How-to: Use ShowMe as a center in the classroom

On one of the school visits that San and I have been taking lately we visited a 9th grade Algebra classroom to learn more about the types of learning taking place on a daily basis. Our wonderful hosts at FDR High School were Brian Halling and Arisa King, who welcomed us enthusiastically to watch how they used ShowMe with their students.

Like many schools out there, FDR only has one iPad in each math classroom. However, Brian and Anita didn’t let the scarcity of iPads limit them, instead they showed us how they use ShowMe as part of centers and group work. How cool! Here are instructions for you to adapt to use ShowMe as part of center time in your classroom!

  1. Create or find a ShowMe on your iPad about a short concept that you want your students to learn about in class. Don’t forget to upload it to the site or send them the link so they can watch it at home after class!
  2. When its time for centers or group work, break up your class into small groups. Depending on the size of your class you could have more, but groups of about 3-5 students should work
  3. At the ShowMe center, have students watch the lesson you created. Allow time for them to watch it a few times, and answer questions about what they are learning as they go along.
  4. Once they’ve completed watching the lesson you’ve assigned, have them create their own ShowMe of what they just learned and save it for e-portfolios, to aid in future assignments or for them to show off to their friends and family!
Has anyone tried using ShowMe in centers for their class?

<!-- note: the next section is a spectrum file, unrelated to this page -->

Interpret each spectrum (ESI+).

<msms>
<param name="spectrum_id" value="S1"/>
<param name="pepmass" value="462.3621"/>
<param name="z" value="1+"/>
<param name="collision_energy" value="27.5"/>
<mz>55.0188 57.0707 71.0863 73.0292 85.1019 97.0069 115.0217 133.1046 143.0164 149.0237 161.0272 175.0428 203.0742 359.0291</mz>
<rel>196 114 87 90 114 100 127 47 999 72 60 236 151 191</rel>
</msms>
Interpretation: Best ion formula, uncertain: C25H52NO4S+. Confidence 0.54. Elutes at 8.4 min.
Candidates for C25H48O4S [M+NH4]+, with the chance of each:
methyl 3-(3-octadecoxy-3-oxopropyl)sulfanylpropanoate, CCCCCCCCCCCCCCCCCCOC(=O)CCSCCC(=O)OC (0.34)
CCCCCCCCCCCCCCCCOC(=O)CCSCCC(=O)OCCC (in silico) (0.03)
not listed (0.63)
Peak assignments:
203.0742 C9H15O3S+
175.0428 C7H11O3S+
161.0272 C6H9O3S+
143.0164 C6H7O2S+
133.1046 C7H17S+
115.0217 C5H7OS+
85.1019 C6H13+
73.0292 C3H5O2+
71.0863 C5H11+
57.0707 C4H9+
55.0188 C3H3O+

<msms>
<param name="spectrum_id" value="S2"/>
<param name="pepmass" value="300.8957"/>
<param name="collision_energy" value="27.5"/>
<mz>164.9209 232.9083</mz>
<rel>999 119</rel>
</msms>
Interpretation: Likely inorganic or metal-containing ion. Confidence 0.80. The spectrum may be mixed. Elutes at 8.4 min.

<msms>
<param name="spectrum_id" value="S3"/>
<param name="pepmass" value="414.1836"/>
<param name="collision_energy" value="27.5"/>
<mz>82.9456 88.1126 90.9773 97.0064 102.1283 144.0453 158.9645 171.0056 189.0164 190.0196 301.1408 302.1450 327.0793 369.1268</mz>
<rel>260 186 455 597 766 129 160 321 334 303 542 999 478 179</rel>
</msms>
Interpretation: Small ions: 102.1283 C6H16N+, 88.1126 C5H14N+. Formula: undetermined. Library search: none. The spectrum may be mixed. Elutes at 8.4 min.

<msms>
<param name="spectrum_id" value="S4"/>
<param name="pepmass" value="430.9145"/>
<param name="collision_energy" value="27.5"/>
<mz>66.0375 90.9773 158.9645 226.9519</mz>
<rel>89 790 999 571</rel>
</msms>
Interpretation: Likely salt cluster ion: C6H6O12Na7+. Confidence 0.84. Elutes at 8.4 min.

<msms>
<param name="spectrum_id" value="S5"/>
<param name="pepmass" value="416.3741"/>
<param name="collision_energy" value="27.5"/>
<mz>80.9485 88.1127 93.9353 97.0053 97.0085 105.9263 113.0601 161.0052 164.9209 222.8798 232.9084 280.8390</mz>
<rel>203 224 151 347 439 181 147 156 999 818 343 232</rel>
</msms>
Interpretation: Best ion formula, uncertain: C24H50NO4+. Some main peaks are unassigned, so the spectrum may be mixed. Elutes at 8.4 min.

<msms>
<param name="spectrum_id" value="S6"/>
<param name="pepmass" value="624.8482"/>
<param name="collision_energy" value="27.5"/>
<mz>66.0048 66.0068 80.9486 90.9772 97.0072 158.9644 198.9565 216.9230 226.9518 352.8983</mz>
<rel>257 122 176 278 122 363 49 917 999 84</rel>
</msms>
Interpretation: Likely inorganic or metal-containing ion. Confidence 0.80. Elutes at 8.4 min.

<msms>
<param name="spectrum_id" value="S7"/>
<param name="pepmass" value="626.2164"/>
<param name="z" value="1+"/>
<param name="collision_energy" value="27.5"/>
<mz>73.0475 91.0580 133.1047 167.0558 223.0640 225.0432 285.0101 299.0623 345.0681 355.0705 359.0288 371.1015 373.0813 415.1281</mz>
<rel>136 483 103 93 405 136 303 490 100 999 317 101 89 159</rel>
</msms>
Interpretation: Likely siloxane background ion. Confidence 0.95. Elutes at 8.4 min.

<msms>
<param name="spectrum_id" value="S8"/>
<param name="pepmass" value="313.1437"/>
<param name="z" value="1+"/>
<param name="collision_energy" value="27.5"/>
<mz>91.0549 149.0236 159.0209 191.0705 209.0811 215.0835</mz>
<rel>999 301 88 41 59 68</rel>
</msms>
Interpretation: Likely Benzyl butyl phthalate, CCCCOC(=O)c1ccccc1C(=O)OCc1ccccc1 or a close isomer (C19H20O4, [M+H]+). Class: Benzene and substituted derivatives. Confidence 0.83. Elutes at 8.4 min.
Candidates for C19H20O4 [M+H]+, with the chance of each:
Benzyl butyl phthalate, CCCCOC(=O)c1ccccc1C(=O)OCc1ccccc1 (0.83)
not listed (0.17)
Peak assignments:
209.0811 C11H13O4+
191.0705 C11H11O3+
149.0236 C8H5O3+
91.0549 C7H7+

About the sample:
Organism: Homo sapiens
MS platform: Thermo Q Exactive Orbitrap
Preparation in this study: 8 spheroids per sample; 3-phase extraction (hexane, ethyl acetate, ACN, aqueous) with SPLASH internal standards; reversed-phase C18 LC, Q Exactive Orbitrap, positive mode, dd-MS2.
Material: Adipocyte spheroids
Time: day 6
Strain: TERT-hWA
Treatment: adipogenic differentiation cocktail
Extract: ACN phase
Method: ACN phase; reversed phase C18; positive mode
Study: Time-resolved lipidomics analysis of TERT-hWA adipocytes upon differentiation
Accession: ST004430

How-to: Let your students take the lead

We’ve had loads of teachers creating ShowMes over the past several months and they are really awesome ones at that. Lately however, I have been hearing about more teachers putting iPads in the hands of their students which I think is an excellent idea. Teaching a concept or process is a great way to demonstrate understanding! Here are a few ways I’ve seen ShowMe being used by students:

  • Keeping it Simple: Students create lessons around concepts being learned in class and share publicly through the ShowMe website or a class blog. This is a great way to show your students that their teachings can have a global reach!
  • Interactive Test: During a test, sometimes it can be difficult to assess a students learning or the choices they made to solve a problem. Using iPads and ShowMe to have them answer a question can be a great way to hear and see all of their thinking.
  • Collaborative review: One school in Minnesota was using ShowMe to create study review lessons for an upcoming test. The students worked in pairs to teach sections of the review and then were responsible for watching and grading the other sections with a class designed rubric. Creative and reflective!
  • Parent-Teacher conferences: This one is just an added bonus that can used after any of the above. Watching a ShowMe in a parent-teacher conference can give great insight into where a student is at in his or her learning process.
Do you have more ways for students to use ShowMe in class?
 

How-to: Use ShowMe with Edmodo!

Many teachers have asked how to use ShowMe in conjunction with their Edmodo page–what a great idea! Like I mentioned Ryan was doing, ShowMe is a great way to create a lesson that can help your students when you are not around. Through posting on Edmodo, you can easily communicate with your students. I spoke to one teacher, Sarah Burson, who says she likes to create ShowMes on the fly and submit them through the site whenever students ask for help after school. To do the same for your class or fellow students, follow these easy steps:

  1. Visit ShowMe and copy the embed code of the lesson you would like to share. You can find this by hovering over the video player until the word “embed” appears. Copying the url will also work too.